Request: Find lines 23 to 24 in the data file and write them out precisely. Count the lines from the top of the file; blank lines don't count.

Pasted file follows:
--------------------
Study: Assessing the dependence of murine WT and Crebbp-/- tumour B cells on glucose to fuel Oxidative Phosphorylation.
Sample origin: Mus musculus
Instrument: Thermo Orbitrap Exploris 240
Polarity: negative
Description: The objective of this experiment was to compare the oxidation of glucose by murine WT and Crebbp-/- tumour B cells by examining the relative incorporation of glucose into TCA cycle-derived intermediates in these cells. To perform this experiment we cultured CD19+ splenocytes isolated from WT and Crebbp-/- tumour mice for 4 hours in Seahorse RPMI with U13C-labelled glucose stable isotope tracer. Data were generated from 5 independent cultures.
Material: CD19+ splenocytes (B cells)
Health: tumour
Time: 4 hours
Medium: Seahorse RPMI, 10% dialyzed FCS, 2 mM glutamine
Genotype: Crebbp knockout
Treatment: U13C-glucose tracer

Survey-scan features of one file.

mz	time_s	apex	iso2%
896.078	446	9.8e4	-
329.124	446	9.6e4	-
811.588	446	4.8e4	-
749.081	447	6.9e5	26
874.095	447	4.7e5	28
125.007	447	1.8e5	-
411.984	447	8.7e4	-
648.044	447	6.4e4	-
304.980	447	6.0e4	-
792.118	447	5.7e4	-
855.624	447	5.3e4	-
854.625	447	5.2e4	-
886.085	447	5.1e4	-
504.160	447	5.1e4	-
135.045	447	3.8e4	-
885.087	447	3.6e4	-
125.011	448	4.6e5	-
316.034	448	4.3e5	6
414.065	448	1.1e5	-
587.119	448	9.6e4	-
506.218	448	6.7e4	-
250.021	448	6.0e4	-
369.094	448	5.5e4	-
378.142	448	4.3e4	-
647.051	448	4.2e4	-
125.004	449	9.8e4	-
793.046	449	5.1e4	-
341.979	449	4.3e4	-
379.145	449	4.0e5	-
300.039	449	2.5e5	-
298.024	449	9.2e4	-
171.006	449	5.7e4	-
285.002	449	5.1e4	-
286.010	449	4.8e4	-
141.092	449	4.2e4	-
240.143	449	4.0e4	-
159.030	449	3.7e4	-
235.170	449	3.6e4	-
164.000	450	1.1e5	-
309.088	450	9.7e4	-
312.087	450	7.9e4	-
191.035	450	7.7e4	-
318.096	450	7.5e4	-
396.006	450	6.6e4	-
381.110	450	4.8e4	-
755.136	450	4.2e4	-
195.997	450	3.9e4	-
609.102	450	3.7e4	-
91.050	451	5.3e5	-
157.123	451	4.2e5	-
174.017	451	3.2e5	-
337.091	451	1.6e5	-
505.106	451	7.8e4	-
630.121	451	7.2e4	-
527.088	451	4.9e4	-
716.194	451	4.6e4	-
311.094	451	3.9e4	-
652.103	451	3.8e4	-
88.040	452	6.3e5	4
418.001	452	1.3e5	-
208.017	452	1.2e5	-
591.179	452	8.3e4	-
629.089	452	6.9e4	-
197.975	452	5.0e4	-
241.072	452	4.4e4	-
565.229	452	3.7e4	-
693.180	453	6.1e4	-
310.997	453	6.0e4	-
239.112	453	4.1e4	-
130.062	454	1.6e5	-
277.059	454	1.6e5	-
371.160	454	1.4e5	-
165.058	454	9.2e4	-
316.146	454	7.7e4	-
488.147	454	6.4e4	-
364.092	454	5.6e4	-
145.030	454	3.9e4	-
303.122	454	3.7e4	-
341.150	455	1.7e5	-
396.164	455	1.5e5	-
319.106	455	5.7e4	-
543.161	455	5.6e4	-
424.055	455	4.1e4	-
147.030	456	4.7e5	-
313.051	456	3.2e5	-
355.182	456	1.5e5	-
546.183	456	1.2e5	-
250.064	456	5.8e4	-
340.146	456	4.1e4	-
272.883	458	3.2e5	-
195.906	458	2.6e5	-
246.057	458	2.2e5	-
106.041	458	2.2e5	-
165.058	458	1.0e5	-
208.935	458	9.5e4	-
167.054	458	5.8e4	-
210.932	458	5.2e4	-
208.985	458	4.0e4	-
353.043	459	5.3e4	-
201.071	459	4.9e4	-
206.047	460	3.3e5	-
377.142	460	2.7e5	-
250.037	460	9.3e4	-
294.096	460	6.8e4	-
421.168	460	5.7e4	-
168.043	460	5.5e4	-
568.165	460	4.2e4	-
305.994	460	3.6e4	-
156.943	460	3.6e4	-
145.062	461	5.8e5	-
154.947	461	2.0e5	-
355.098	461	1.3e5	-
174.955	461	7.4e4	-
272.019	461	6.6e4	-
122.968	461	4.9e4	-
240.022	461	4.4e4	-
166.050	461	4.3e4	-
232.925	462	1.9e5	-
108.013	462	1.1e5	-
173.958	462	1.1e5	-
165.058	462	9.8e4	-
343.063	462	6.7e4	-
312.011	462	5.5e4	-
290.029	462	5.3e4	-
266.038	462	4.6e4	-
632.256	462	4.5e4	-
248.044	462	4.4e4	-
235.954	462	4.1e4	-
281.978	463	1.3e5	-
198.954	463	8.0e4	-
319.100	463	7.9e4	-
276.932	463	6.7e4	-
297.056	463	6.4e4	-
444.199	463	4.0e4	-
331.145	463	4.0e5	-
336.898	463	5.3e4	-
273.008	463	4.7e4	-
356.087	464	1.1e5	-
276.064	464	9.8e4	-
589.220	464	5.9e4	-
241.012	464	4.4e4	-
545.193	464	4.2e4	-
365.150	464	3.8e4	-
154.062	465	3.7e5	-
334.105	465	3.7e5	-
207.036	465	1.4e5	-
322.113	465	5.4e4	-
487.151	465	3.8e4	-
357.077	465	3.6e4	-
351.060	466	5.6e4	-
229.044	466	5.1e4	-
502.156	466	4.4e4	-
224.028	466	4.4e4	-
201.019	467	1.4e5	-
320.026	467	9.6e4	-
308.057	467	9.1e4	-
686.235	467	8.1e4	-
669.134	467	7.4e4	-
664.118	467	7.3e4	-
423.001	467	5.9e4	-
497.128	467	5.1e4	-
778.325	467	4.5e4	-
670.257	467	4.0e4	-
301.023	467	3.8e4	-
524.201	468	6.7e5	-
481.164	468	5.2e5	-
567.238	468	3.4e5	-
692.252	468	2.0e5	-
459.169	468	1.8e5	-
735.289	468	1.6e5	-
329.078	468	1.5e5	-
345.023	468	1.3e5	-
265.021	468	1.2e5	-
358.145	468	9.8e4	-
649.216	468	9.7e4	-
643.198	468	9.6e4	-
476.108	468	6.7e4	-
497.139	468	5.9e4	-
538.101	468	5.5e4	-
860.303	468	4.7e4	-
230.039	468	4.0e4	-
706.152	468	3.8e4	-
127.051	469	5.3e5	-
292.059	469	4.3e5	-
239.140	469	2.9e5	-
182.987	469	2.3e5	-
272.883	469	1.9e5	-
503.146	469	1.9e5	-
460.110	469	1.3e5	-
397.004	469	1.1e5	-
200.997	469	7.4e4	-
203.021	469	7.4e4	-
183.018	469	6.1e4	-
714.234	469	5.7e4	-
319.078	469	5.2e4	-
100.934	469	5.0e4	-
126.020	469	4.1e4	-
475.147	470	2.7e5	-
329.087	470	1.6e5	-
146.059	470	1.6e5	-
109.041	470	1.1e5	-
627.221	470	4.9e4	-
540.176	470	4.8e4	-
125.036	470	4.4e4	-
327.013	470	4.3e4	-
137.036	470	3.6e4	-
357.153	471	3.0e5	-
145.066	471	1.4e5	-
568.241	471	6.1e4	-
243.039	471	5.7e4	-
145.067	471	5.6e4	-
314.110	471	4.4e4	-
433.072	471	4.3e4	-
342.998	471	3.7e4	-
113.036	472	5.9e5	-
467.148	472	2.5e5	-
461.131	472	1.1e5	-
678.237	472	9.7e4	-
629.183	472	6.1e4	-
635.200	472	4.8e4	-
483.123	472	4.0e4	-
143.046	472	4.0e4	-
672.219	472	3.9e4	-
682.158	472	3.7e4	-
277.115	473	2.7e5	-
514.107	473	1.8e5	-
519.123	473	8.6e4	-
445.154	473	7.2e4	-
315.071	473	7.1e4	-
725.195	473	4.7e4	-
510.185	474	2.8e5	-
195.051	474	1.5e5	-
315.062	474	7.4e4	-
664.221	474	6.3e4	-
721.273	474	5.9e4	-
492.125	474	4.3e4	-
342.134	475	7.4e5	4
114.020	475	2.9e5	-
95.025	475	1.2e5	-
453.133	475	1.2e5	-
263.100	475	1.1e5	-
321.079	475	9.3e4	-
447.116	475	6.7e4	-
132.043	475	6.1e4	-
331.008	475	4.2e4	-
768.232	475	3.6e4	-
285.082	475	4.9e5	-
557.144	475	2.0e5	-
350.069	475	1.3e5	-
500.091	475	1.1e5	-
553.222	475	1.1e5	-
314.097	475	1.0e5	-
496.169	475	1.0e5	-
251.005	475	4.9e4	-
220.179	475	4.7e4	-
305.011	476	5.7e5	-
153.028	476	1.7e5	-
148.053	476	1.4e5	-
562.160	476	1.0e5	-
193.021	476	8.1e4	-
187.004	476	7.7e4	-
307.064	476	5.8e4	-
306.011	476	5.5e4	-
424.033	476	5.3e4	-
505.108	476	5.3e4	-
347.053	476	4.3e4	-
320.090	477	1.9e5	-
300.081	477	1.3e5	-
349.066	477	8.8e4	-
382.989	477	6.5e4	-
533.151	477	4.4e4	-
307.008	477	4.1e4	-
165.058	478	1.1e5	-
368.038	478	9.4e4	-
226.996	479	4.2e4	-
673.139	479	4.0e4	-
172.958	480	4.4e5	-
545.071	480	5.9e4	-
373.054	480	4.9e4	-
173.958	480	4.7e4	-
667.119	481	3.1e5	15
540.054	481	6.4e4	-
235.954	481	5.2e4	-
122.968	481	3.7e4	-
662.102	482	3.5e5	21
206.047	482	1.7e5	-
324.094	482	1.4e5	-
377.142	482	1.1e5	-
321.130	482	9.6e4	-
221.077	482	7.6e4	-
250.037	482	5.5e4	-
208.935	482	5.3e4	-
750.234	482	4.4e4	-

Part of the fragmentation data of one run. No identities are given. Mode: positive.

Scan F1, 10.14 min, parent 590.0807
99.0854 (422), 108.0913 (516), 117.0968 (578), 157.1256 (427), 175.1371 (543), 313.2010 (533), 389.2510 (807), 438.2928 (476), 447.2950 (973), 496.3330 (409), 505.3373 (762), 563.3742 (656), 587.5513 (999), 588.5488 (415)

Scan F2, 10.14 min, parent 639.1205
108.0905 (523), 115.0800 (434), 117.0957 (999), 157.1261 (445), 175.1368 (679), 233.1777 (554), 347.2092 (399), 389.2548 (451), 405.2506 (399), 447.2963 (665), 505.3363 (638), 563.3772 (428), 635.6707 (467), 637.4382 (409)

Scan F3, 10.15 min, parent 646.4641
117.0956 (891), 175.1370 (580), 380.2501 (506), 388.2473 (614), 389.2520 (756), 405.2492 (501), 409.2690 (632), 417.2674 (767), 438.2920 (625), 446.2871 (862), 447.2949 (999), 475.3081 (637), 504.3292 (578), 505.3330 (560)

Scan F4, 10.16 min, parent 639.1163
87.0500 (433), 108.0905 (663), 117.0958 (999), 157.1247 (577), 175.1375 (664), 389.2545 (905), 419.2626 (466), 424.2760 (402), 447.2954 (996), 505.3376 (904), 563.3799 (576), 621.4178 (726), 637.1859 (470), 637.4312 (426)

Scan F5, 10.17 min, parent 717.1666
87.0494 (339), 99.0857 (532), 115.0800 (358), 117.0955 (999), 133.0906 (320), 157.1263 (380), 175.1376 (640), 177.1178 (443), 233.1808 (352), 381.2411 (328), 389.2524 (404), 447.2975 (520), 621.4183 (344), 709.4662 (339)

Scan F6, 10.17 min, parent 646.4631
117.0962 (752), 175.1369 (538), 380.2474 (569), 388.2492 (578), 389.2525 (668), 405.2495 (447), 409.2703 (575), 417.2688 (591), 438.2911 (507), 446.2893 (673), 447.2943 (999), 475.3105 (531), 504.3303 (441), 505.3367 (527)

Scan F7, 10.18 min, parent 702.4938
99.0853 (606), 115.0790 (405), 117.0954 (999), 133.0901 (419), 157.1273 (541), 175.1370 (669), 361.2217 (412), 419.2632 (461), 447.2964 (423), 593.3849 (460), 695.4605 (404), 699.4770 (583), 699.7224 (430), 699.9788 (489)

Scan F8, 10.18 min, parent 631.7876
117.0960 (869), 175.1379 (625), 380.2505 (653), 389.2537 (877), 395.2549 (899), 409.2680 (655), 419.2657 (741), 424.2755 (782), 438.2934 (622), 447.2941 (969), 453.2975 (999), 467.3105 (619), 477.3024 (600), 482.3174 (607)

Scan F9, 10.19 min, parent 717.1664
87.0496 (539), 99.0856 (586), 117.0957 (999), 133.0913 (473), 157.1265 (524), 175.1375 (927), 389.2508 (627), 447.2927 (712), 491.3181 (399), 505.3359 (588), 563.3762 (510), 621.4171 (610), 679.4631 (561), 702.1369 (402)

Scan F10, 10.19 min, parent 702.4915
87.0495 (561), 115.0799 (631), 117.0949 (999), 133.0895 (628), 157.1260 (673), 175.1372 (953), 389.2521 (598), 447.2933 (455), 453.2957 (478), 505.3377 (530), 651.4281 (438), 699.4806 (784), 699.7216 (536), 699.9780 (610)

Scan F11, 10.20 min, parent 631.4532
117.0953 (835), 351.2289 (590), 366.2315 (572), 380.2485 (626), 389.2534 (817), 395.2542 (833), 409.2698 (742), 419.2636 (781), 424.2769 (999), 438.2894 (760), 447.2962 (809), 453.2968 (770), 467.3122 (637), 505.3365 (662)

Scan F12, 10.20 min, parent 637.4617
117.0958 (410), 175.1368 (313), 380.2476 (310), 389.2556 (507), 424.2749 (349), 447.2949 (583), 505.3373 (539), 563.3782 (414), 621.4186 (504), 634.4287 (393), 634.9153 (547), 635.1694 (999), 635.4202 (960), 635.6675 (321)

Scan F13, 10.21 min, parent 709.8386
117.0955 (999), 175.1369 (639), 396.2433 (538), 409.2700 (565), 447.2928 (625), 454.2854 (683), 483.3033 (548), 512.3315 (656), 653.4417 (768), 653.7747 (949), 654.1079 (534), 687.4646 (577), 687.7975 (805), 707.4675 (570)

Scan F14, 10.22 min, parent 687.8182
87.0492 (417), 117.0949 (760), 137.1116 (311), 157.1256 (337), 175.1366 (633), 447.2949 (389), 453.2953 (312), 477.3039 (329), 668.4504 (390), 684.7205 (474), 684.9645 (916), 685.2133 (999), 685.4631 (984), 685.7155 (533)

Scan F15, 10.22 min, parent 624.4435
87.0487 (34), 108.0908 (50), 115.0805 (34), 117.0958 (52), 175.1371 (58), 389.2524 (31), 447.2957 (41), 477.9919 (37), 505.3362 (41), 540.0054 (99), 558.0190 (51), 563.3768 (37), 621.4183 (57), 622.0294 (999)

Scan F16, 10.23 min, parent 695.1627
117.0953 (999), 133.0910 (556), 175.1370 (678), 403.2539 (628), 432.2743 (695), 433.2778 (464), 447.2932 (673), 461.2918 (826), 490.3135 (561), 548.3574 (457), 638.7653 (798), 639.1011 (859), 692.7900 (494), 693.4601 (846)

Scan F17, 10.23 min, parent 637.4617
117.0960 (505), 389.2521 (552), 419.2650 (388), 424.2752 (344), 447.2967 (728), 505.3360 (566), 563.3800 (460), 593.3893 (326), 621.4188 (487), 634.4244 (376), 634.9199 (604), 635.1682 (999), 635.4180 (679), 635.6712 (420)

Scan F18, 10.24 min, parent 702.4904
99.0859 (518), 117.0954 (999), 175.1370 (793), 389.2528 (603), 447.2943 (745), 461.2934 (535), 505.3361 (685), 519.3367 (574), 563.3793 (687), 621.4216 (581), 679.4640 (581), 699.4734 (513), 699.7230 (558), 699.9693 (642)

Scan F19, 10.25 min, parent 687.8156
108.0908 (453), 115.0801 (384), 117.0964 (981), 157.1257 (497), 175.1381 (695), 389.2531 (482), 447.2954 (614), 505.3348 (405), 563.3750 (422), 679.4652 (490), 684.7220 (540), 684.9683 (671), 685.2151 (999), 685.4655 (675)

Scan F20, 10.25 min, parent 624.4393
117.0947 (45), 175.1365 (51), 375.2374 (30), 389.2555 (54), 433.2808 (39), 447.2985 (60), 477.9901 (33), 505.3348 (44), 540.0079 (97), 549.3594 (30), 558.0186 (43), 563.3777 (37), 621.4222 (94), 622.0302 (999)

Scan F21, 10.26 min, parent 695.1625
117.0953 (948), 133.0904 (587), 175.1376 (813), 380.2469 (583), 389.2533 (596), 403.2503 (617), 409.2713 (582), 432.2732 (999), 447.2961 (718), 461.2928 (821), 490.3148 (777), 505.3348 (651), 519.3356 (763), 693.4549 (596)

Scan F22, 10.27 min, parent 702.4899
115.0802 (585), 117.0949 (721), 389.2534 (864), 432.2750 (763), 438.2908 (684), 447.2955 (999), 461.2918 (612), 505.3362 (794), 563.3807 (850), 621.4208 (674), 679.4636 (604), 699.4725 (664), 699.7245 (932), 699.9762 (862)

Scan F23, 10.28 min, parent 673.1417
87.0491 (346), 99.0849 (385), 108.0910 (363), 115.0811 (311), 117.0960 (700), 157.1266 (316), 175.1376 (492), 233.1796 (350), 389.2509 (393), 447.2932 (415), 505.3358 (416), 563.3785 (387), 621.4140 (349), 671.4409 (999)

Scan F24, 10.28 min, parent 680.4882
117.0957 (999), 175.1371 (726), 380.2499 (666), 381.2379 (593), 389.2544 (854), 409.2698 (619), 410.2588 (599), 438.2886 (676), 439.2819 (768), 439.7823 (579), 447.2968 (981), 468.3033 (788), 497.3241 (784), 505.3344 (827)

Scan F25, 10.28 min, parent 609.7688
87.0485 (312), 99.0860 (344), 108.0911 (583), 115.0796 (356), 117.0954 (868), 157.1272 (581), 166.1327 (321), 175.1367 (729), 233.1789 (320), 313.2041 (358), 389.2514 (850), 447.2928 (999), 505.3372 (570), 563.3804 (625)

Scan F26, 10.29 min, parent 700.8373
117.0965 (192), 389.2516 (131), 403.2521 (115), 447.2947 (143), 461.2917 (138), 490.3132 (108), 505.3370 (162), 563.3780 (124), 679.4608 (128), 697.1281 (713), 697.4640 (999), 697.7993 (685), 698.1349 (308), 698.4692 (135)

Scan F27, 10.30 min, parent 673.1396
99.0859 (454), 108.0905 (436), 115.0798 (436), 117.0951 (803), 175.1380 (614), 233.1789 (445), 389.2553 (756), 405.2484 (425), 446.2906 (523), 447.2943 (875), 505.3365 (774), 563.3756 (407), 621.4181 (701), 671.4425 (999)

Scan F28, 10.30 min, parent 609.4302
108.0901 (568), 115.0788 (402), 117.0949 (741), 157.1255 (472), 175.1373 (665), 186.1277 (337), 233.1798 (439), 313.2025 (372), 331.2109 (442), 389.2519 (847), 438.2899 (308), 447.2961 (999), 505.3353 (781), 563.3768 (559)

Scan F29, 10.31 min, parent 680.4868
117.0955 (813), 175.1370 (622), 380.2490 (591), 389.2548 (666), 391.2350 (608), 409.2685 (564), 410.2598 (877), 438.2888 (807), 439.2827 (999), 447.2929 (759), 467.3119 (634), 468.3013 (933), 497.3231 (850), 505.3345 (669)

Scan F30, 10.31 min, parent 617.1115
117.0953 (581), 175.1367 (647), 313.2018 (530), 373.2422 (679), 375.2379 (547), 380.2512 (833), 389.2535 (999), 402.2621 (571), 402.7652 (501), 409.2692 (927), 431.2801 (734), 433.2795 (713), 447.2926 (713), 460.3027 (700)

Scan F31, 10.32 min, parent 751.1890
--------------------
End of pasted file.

792.118	447	5.7e4	-
855.624	447	5.3e4	-